Fats are an important component of your diet. The fats that you eat give your body the energy it needs to work properly. You also need fat to keep your skin and hair healthy, absorb vitamins and insulate your body to help keep you warm.
Diabetes Canada’s clinical practice guidelines recommend that fats should comprise between 20% and 35% of your daily nutritional intake. However, the types of fats you eat are a very important consideration, as some are much healthier than others. And because people with diabetes have a higher risk of heart disease and stroke, it’s important that you focus on eating healthier fats. We’ll review the different types of fats in this article.
Monounsaturated fats are known as “good” or “healthy” fats because they can lower low-density lipoprotein (LDL) cholesterol levels (the “bad” cholesterol). Diabetes Canada recommends that these types of fats should comprise about 20% of your total daily calorie intake. Foods that contain monounsaturated fat include:
- Canola, grapeseed and peanut oils
- Olives and olive oil
- Some nuts (for example, almonds, cashews, pecans and macadamias)
- Nut butters
Polyunsaturated fats are also healthy fats, as they help lower LDL cholesterol levels. Diabetes Canada recommends that these types of fats should comprise about 10% of your total caloric intake. Foods that contain polyunsaturated fat include:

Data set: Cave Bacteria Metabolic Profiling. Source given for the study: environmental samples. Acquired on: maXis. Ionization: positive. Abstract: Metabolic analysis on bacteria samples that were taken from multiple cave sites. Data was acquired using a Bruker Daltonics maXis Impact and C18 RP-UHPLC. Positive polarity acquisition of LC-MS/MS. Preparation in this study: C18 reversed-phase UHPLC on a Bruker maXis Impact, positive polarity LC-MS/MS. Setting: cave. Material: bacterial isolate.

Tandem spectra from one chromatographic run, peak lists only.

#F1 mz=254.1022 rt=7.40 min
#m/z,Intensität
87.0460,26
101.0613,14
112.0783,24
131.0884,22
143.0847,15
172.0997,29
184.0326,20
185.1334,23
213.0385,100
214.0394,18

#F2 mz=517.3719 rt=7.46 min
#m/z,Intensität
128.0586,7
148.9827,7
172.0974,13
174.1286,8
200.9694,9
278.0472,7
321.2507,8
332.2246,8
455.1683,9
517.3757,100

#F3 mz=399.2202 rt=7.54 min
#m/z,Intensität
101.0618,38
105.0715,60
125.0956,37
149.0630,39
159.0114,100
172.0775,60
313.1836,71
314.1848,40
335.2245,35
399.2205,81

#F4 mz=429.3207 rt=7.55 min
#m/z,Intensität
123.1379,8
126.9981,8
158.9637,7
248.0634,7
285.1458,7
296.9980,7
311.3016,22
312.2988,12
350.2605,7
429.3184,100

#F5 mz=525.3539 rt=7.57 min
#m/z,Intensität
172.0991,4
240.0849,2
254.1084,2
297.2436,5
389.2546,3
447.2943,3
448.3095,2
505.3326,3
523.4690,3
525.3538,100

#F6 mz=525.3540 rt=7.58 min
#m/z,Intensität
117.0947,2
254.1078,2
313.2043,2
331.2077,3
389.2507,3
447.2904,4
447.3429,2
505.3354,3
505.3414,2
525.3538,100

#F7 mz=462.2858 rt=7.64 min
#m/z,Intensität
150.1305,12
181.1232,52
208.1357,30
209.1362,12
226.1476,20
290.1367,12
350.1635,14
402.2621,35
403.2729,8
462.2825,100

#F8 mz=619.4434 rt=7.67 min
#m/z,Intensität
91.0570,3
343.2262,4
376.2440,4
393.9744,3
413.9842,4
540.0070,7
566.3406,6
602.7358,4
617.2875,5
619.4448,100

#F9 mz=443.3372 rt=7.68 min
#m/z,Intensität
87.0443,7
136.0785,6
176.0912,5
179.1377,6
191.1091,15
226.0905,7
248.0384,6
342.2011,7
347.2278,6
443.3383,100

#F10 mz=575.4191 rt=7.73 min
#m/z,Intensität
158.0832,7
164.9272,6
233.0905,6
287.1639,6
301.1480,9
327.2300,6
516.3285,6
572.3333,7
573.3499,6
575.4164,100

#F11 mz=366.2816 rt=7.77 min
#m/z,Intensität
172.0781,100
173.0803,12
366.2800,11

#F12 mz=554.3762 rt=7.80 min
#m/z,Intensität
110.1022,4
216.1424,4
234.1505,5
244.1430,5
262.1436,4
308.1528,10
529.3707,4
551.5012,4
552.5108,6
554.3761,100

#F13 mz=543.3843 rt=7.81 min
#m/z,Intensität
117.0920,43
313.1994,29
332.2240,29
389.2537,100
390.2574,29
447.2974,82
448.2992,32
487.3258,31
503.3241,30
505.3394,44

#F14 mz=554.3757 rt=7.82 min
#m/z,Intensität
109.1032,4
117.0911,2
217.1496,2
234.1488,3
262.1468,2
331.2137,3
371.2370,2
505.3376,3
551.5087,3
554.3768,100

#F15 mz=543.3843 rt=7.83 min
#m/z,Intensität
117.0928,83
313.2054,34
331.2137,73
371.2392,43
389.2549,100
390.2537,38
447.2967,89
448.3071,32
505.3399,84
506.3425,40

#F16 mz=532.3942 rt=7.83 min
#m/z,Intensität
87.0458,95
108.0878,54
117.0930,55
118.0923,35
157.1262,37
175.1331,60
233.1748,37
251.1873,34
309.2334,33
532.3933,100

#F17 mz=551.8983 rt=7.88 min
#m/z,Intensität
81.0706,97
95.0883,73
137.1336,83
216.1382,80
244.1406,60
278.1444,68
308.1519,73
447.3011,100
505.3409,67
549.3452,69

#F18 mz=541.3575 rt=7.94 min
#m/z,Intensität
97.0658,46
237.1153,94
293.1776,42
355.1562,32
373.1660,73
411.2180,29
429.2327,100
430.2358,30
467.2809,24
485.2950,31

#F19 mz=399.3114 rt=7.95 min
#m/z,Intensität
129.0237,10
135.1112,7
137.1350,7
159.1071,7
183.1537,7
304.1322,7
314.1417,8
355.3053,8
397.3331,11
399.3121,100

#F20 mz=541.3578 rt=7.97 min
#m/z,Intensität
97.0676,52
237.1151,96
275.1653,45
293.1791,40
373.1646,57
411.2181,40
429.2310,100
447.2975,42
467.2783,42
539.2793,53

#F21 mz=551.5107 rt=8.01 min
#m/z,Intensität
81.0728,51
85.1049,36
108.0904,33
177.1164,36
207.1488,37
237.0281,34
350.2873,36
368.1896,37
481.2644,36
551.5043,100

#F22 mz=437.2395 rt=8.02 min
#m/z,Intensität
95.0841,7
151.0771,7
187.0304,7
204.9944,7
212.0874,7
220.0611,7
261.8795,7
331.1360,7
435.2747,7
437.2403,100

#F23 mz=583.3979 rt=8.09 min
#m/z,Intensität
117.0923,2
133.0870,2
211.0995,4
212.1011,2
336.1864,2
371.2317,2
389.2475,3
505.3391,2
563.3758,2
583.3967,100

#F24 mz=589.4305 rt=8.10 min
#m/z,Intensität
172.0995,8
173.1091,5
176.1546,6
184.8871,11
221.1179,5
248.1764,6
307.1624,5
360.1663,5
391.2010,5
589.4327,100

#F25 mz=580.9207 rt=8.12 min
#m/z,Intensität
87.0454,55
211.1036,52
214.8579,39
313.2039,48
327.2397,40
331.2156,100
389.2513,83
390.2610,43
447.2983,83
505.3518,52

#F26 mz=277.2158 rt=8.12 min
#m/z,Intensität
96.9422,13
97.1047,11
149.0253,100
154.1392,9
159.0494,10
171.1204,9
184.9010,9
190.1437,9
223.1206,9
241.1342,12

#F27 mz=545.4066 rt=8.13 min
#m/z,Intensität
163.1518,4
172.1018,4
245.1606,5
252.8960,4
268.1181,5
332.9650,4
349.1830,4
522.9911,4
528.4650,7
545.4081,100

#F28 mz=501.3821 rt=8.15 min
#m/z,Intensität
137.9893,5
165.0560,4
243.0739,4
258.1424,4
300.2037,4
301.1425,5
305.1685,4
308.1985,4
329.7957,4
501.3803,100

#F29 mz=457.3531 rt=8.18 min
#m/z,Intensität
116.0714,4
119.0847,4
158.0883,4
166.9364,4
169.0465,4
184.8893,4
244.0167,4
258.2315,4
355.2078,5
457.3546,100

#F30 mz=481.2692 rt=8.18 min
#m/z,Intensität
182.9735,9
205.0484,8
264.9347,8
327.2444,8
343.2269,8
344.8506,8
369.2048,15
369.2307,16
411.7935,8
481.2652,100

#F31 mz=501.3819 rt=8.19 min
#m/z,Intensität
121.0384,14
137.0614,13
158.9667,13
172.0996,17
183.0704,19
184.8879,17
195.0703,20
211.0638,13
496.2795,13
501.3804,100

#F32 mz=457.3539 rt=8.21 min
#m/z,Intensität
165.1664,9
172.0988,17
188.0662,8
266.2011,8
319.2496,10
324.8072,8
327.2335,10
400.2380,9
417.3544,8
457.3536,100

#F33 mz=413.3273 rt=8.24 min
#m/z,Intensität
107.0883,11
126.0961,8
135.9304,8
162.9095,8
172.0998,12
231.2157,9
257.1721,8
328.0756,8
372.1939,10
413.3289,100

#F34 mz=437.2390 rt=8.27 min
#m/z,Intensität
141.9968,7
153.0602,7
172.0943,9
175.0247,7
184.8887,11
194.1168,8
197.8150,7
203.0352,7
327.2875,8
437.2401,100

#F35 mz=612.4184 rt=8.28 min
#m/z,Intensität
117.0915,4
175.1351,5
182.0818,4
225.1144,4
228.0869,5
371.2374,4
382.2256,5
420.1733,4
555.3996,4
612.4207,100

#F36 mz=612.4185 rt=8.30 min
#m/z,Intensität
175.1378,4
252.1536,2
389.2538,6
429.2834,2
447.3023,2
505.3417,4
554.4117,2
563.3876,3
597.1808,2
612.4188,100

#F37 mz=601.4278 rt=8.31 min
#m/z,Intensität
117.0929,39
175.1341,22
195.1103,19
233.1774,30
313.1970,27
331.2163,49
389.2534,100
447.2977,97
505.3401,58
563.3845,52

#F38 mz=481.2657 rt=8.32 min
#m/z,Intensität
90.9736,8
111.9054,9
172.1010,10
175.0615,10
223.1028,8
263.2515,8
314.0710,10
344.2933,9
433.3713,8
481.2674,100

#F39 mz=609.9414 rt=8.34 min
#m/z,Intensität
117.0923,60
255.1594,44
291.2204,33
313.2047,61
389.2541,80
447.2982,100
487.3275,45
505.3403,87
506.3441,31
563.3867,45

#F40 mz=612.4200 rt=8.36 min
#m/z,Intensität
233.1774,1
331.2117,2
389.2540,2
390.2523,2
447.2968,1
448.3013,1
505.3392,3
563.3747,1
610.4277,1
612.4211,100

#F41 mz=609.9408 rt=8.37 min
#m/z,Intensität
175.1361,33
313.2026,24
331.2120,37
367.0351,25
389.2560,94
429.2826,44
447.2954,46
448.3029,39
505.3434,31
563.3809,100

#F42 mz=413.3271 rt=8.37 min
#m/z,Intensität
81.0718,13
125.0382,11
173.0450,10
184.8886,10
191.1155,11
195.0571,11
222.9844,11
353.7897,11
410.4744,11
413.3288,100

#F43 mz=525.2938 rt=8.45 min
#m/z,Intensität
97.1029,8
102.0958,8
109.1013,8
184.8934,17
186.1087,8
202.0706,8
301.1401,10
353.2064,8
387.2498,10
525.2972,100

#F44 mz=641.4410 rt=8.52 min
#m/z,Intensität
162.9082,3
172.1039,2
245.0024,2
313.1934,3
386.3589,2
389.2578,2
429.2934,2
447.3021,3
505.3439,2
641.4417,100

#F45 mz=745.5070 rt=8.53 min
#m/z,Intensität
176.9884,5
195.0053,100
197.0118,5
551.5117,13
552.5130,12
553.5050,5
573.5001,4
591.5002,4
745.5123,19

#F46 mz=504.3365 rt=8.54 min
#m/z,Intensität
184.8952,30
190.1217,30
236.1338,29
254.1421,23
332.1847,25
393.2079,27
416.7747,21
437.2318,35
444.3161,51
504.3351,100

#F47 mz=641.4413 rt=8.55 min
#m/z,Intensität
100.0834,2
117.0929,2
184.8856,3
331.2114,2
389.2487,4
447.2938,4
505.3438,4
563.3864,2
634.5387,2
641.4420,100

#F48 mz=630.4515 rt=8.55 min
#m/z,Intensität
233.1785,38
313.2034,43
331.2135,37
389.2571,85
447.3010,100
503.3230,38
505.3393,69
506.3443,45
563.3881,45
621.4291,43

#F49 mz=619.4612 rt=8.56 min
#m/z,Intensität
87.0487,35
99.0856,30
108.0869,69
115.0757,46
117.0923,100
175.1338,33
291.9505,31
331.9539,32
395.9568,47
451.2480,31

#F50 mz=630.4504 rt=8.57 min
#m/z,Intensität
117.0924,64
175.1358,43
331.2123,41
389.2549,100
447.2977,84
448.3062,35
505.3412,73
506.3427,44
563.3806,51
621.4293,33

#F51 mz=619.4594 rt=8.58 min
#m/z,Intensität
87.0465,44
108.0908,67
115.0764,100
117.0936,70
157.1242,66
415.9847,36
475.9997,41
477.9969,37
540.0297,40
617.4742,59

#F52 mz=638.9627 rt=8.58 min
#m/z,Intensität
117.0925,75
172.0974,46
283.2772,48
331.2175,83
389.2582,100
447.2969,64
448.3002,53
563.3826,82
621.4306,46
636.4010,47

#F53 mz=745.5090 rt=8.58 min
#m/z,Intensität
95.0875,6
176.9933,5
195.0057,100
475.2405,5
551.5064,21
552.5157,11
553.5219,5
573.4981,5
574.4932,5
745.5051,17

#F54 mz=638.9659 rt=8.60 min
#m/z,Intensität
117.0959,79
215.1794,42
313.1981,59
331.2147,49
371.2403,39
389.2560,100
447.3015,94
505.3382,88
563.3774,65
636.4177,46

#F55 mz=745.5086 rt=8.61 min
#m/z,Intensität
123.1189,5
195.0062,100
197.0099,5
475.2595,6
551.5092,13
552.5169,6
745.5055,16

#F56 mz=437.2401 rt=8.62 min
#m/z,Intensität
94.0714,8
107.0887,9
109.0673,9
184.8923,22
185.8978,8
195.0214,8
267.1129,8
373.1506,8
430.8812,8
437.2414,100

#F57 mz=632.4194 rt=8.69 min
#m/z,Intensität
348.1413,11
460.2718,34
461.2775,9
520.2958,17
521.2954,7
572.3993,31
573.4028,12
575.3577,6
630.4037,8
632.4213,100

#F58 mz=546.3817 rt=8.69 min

- Fish, such as salmon, mackerel, herring, tuna and trout
- Plant oils (for example, canola, soybean or sunflower)
- Flax seeds
- Pumpkin and sunflower seeds
Saturated fats are less healthy fats, as they can raise LDL cholesterol levels. Diabetes Canada recommends that these types of fats should be restricted to less than 7% of your total caloric intake. Foods that contain saturated fats include:
- Some meats, such as regular ground beef, bologna, hot dogs, sausage and bacon
- Dairy products, such as some yogurts, most cheese, cream, ice cream and whole milk
- Palm and coconut oils
- Poultry (chicken and turkey) skin
Trans fats are very unhealthy fats, as they can raise LDL cholesterol levels. Diabetes Canada recommends that these types of fats kept to a minimum in your daily diet. Foods that contain trans fats include:
- Processed snack foods (for example, crackers and potato chips)
- Processed baked goods (for example, muffins, cookies and cakes)
- Hard margarine
A word about fat content in foods
While you may be aiming to decrease the amount of fat you eat by choosing “low fat” versions of your favourite foods, such as flavoured low-fat yogurts, foods that are advertised as low fat may not actually be a healthier choice than higher-fat foods, as the fats are sometimes replaced by unhealthy ingredients such as sugars and starches.
While fat is an important component of your nutrition plan, choose healthier fats – such as monounsaturated fats and polyunsaturated fats – and avoid unhealthier fats when planning your daily diet.